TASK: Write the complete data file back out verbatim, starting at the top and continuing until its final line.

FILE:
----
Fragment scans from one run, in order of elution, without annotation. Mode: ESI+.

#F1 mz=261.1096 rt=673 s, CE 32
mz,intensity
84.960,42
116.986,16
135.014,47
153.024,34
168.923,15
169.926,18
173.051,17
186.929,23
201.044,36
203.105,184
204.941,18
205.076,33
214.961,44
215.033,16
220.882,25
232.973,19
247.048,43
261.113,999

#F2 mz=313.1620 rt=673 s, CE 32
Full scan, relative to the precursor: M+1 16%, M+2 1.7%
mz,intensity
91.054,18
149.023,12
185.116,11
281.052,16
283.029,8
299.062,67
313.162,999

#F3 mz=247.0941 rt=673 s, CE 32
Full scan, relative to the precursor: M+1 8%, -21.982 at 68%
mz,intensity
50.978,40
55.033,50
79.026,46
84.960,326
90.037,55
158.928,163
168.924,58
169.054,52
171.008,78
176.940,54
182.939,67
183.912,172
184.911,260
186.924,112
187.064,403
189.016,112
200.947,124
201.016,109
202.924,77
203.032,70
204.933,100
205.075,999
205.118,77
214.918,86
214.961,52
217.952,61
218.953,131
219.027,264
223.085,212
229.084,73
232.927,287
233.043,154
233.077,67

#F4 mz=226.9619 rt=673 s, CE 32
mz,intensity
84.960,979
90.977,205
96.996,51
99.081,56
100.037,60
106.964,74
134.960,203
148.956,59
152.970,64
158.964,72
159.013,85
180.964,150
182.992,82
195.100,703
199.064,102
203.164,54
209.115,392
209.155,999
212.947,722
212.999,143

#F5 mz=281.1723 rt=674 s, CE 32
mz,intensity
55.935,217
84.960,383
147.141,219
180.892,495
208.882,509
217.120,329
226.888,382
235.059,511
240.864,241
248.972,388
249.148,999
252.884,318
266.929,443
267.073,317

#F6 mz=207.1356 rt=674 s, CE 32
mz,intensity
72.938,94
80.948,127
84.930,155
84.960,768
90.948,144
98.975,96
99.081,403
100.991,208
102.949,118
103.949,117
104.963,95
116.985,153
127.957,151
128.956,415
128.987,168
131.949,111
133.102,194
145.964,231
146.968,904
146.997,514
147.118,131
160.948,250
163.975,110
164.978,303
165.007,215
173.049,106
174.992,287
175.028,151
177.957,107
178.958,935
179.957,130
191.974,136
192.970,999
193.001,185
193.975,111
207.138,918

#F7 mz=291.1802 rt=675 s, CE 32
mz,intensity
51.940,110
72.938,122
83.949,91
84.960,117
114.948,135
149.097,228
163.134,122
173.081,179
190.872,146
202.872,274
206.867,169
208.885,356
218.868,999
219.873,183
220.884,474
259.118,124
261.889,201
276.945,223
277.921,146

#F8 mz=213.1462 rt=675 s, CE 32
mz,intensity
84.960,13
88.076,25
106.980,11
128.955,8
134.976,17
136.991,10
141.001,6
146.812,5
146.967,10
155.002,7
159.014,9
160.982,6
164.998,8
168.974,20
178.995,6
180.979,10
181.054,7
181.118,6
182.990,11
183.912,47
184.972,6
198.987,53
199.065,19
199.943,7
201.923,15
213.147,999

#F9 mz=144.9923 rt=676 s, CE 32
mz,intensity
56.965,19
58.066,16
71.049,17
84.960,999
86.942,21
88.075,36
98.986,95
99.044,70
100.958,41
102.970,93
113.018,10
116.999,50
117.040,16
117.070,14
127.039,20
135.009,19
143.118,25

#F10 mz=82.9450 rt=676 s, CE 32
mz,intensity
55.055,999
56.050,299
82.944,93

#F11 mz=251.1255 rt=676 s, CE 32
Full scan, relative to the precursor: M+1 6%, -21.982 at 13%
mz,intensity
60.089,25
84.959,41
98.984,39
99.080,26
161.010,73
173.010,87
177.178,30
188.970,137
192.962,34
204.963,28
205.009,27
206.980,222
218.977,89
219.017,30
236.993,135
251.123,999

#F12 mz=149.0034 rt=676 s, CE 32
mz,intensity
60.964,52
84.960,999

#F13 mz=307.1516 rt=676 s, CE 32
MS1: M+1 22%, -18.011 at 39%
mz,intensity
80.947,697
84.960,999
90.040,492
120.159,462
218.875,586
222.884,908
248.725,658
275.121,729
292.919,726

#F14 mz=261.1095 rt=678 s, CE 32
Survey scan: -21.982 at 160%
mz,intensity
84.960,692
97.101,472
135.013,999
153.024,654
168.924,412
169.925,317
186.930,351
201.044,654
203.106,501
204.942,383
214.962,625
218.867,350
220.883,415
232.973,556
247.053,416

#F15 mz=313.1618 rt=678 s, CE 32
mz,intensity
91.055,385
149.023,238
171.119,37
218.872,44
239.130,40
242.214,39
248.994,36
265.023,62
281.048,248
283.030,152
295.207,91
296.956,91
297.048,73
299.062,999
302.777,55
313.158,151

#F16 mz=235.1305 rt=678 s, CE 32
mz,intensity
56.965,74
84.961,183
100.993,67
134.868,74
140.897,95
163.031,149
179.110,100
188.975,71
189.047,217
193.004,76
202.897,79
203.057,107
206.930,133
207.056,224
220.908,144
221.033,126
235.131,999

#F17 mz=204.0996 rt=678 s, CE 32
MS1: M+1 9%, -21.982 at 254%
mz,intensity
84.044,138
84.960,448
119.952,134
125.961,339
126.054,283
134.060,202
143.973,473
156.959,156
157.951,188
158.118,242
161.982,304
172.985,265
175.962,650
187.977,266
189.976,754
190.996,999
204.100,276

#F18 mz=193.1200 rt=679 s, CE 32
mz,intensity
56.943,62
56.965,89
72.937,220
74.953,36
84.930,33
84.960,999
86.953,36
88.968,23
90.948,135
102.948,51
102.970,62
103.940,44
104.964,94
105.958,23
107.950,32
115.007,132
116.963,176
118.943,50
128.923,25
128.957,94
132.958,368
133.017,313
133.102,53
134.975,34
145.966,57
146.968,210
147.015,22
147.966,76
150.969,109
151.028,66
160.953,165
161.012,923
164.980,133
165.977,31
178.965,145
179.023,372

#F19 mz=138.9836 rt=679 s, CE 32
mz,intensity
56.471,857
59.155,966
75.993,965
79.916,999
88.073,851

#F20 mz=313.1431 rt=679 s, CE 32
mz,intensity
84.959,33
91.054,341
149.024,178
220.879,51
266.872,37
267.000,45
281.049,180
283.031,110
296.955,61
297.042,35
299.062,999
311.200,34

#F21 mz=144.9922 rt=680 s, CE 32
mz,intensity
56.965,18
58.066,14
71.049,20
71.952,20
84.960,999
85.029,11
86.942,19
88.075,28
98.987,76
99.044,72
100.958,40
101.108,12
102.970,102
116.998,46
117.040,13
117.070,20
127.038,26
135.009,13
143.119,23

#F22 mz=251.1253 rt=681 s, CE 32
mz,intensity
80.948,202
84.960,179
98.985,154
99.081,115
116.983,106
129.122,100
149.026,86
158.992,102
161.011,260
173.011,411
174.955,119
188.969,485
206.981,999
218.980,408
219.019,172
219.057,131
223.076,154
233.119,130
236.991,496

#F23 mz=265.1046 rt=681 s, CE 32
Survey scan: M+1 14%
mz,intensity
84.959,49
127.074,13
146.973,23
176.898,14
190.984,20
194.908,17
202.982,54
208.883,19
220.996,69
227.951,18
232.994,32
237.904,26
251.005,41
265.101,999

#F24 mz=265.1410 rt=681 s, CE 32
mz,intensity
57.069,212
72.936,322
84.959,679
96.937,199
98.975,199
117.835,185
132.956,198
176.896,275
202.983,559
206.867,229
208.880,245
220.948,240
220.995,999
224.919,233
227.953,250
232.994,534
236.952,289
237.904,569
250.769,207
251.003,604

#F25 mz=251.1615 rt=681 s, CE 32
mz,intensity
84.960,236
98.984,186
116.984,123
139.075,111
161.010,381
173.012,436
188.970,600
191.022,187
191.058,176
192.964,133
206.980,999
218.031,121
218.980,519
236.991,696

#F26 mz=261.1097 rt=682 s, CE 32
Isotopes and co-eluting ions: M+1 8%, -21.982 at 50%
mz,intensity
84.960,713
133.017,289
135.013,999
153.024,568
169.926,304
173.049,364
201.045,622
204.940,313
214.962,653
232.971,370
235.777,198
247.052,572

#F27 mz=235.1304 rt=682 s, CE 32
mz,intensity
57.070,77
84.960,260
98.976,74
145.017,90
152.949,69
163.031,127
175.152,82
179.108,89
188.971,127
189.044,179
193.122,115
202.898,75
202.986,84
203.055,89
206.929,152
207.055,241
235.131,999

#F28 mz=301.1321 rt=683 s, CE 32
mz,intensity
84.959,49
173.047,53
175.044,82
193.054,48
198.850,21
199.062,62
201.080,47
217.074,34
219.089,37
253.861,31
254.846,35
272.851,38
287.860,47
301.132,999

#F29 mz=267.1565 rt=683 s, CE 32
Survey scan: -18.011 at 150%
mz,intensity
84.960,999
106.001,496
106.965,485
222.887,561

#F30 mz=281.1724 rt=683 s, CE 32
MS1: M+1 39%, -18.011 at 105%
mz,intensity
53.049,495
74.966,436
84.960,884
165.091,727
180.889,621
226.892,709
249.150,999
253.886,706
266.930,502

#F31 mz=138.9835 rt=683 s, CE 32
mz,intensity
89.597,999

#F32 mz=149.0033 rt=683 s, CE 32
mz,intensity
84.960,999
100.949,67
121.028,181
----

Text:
Fragment scans from one run, in order of elution, without annotation. Mode: ESI+.

#F1 mz=261.1096 rt=673 s, CE 32
mz,intensity
84.960,42
116.986,16
135.014,47
153.024,34
168.923,15
169.926,18
173.051,17
186.929,23
201.044,36
203.105,184
204.941,18
205.076,33
214.961,44
215.033,16
220.882,25
232.973,19
247.048,43
261.113,999

#F2 mz=313.1620 rt=673 s, CE 32
Full scan, relative to the precursor: M+1 16%, M+2 1.7%
mz,intensity
91.054,18
149.023,12
185.116,11
281.052,16
283.029,8
299.062,67
313.162,999

#F3 mz=247.0941 rt=673 s, CE 32
Full scan, relative to the precursor: M+1 8%, -21.982 at 68%
mz,intensity
50.978,40
55.033,50
79.026,46
84.960,326
90.037,55
158.928,163
168.924,58
169.054,52
171.008,78
176.940,54
182.939,67
183.912,172
184.911,260
186.924,112
187.064,403
189.016,112
200.947,124
201.016,109
202.924,77
203.032,70
204.933,100
205.075,999
205.118,77
214.918,86
214.961,52
217.952,61
218.953,131
219.027,264
223.085,212
229.084,73
232.927,287
233.043,154
233.077,67

#F4 mz=226.9619 rt=673 s, CE 32
mz,intensity
84.960,979
90.977,205
96.996,51
99.081,56
100.037,60
106.964,74
134.960,203
148.956,59
152.970,64
158.964,72
159.013,85
180.964,150
182.992,82
195.100,703
199.064,102
203.164,54
209.115,392
209.155,999
212.947,722
212.999,143

#F5 mz=281.1723 rt=674 s, CE 32
mz,intensity
55.935,217
84.960,383
147.141,219
180.892,495
208.882,509
217.120,329
226.888,382
235.059,511
240.864,241
248.972,388
249.148,999
252.884,318
266.929,443
267.073,317

#F6 mz=207.1356 rt=674 s, CE 32
mz,intensity
72.938,94
80.948,127
84.930,155
84.960,768
90.948,144
98.975,96
99.081,403
100.991,208
102.949,118
103.949,117
104.963,95
116.985,153
127.957,151
128.956,415
128.987,168
131.949,111
133.102,194
145.964,231
146.968,904
146.997,514
147.118,131
160.948,250
163.975,110
164.978,303
165.007,215
173.049,106
174.992,287
175.028,151
177.957,107
178.958,935
179.957,130
191.974,136
192.970,999
193.001,185
193.975,111
207.138,918

#F7 mz=291.1802 rt=675 s, CE 32
mz,intensity
51.940,110
72.938,122
83.949,91
84.960,117
114.948,135
149.097,228
163.134,122
173.081,179
190.872,146
202.872,274
206.867,169
208.885,356
218.868,999
219.873,183
220.884,474
259.118,124
261.889,201
276.945,223
277.921,146

#F8 mz=213.1462 rt=675 s, CE 32
mz,intensity
84.960,13
88.076,25
106.980,11
128.955,8
134.976,17
136.991,10
141.001,6
146.812,5
146.967,10
155.002,7
159.014,9
160.982,6
164.998,8
168.974,20
178.995,6
180.979,10
181.054,7
181.118,6
182.990,11
183.912,47
184.972,6
198.987,53
199.065,19
199.943,7
201.923,15
213.147,999

#F9 mz=144.9923 rt=676 s, CE 32
mz,intensity
56.965,19
58.066,16
71.049,17
84.960,999
86.942,21
88.075,36
98.986,95
99.044,70
100.958,41
102.970,93
113.018,10
116.999,50
117.040,16
117.070,14
127.039,20
135.009,19
143.118,25

#F10 mz=82.9450 rt=676 s, CE 32
mz,intensity
55.055,999
56.050,299
82.944,93

#F11 mz=251.1255 rt=676 s, CE 32
Full scan, relative to the precursor: M+1 6%, -21.982 at 13%
mz,intensity
60.089,25
84.959,41
98.984,39
99.080,26
161.010,73
173.010,87
177.178,30
188.970,137
192.962,34
204.963,28
205.009,27
206.980,222
218.977,89
219.017,30
236.993,135
251.123,999

#F12 mz=149.0034 rt=676 s, CE 32
mz,intensity
60.964,52
84.960,999

#F13 mz=307.1516 rt=676 s, CE 32
MS1: M+1 22%, -18.011 at 39%
mz,intensity
80.947,697
84.960,999
90.040,492
120.159,462
218.875,586
222.884,908
248.725,658
275.121,729
292.919,726

#F14 mz=261.1095 rt=678 s, CE 32
Survey scan: -21.982 at 160%
mz,intensity
84.960,692
97.101,472
135.013,999
153.024,654
168.924,412
169.925,317
186.930,351
201.044,654
203.106,501
204.942,383
214.962,625
218.867,350
220.883,415
232.973,556
247.053,416

#F15 mz=313.1618 rt=678 s, CE 32
mz,intensity
91.055,385
149.023,238
171.119,37
218.872,44
239.130,40
242.214,39
248.994,36
265.023,62
281.048,248
283.030,152
295.207,91
296.956,91
297.048,73
299.062,999
302.777,55
313.158,151

#F16 mz=235.1305 rt=678 s, CE 32
mz,intensity
56.965,74
84.961,183
100.993,67
134.868,74
140.897,95
163.031,149
179.110,100
188.975,71
189.047,217
193.004,76
202.897,79
203.057,107
206.930,133
207.056,224
220.908,144
221.033,126
235.131,999

#F17 mz=204.0996 rt=678 s, CE 32
MS1: M+1 9%, -21.982 at 254%
mz,intensity
84.044,138
84.960,448
119.952,134
125.961,339
126.054,283
134.060,202
143.973,473
156.959,156
157.951,188
158.118,242
161.982,304
172.985,265
175.962,650
187.977,266
189.976,754
190.996,999
204.100,276

#F18 mz=193.1200 rt=679 s, CE 32
mz,intensity
56.943,62
56.965,89
72.937,220
74.953,36
84.930,33
84.960,999
86.953,36
88.968,23
90.948,135
102.948,51
102.970,62
103.940,44
104.964,94
105.958,23
107.950,32
115.007,132
116.963,176
118.943,50
128.923,25
128.957,94
132.958,368
133.017,313
133.102,53
134.975,34
145.966,57
146.968,210
147.015,22
147.966,76
150.969,109
151.028,66
160.953,165
161.012,923
164.980,133
165.977,31
178.965,145
179.023,372

#F19 mz=138.9836 rt=679 s, CE 32
mz,intensity
56.471,857
59.155,966
75.993,965
79.916,999
88.073,851

#F20 mz=313.1431 rt=679 s, CE 32
mz,intensity
84.959,33
91.054,341
149.024,178
220.879,51
266.872,37
267.000,45
281.049,180
283.031,110
296.955,61
297.042,35
299.062,999
311.200,34

#F21 mz=144.9922 rt=680 s, CE 32
mz,intensity
56.965,18
58.066,14
71.049,20
71.952,20
84.960,999
85.029,11
86.942,19
88.075,28
98.987,76
99.044,72
100.958,40
101.108,12
102.970,102
116.998,46
117.040,13
117.070,20
127.038,26
135.009,13
143.119,23

#F22 mz=251.1253 rt=681 s, CE 32
mz,intensity
80.948,202
84.960,179
98.985,154
99.081,115
116.983,106
129.122,100
149.026,86
158.992,102
161.011,260
173.011,411
174.955,119
188.969,485
206.981,999
218.980,408
219.019,172
219.057,131
223.076,154
233.119,130
236.991,496

#F23 mz=265.1046 rt=681 s, CE 32
Survey scan: M+1 14%
mz,intensity
84.959,49
127.074,13
146.973,23
176.898,14
190.984,20
194.908,17
202.982,54
208.883,19
220.996,69
227.951,18
232.994,32
237.904,26
251.005,41
265.101,999

#F24 mz=265.1410 rt=681 s, CE 32
mz,intensity
57.069,212
72.936,322
84.959,679
96.937,199
98.975,199
117.835,185
132.956,198
176.896,275
202.983,559
206.867,229
208.880,245
220.948,240
220.995,999
224.919,233
227.953,250
232.994,534
236.952,289
237.904,569
250.769,207
251.003,604

#F25 mz=251.1615 rt=681 s, CE 32
mz,intensity
84.960,236
98.984,186
116.984,123
139.075,111
161.010,381
173.012,436
188.970,600
191.022,187
191.058,176
192.964,133
206.980,999
218.031,121
218.980,519
236.991,696

#F26 mz=261.1097 rt=682 s, CE 32
Isotopes and co-eluting ions: M+1 8%, -21.982 at 50%
mz,intensity
84.960,713
133.017,289
135.013,999
153.024,568
169.926,304
173.049,364
201.045,622
204.940,313
214.962,653
232.971,370
235.777,198
247.052,572

#F27 mz=235.1304 rt=682 s, CE 32
mz,intensity
57.070,77
84.960,260
98.976,74
145.017,90
152.949,69
163.031,127
175.152,82
179.108,89
188.971,127
189.044,179
193.122,115
202.898,75
202.986,84
203.055,89
206.929,152
207.055,241
235.131,999

#F28 mz=301.1321 rt=683 s, CE 32
mz,intensity
84.959,49
173.047,53
175.044,82
193.054,48
198.850,21
199.062,62
201.080,47
217.074,34
219.089,37
253.861,31
254.846,35
272.851,38
287.860,47
301.132,999

#F29 mz=267.1565 rt=683 s, CE 32
Survey scan: -18.011 at 150%
mz,intensity
84.960,999
106.001,496
106.965,485
222.887,561

#F30 mz=281.1724 rt=683 s, CE 32
MS1: M+1 39%, -18.011 at 105%
mz,intensity
53.049,495
74.966,436
84.960,884
165.091,727
180.889,621
226.892,709
249.150,999
253.886,706
266.930,502

#F31 mz=138.9835 rt=683 s, CE 32
mz,intensity
89.597,999

#F32 mz=149.0033 rt=683 s, CE 32
mz,intensity
84.960,999
100.949,67
121.028,181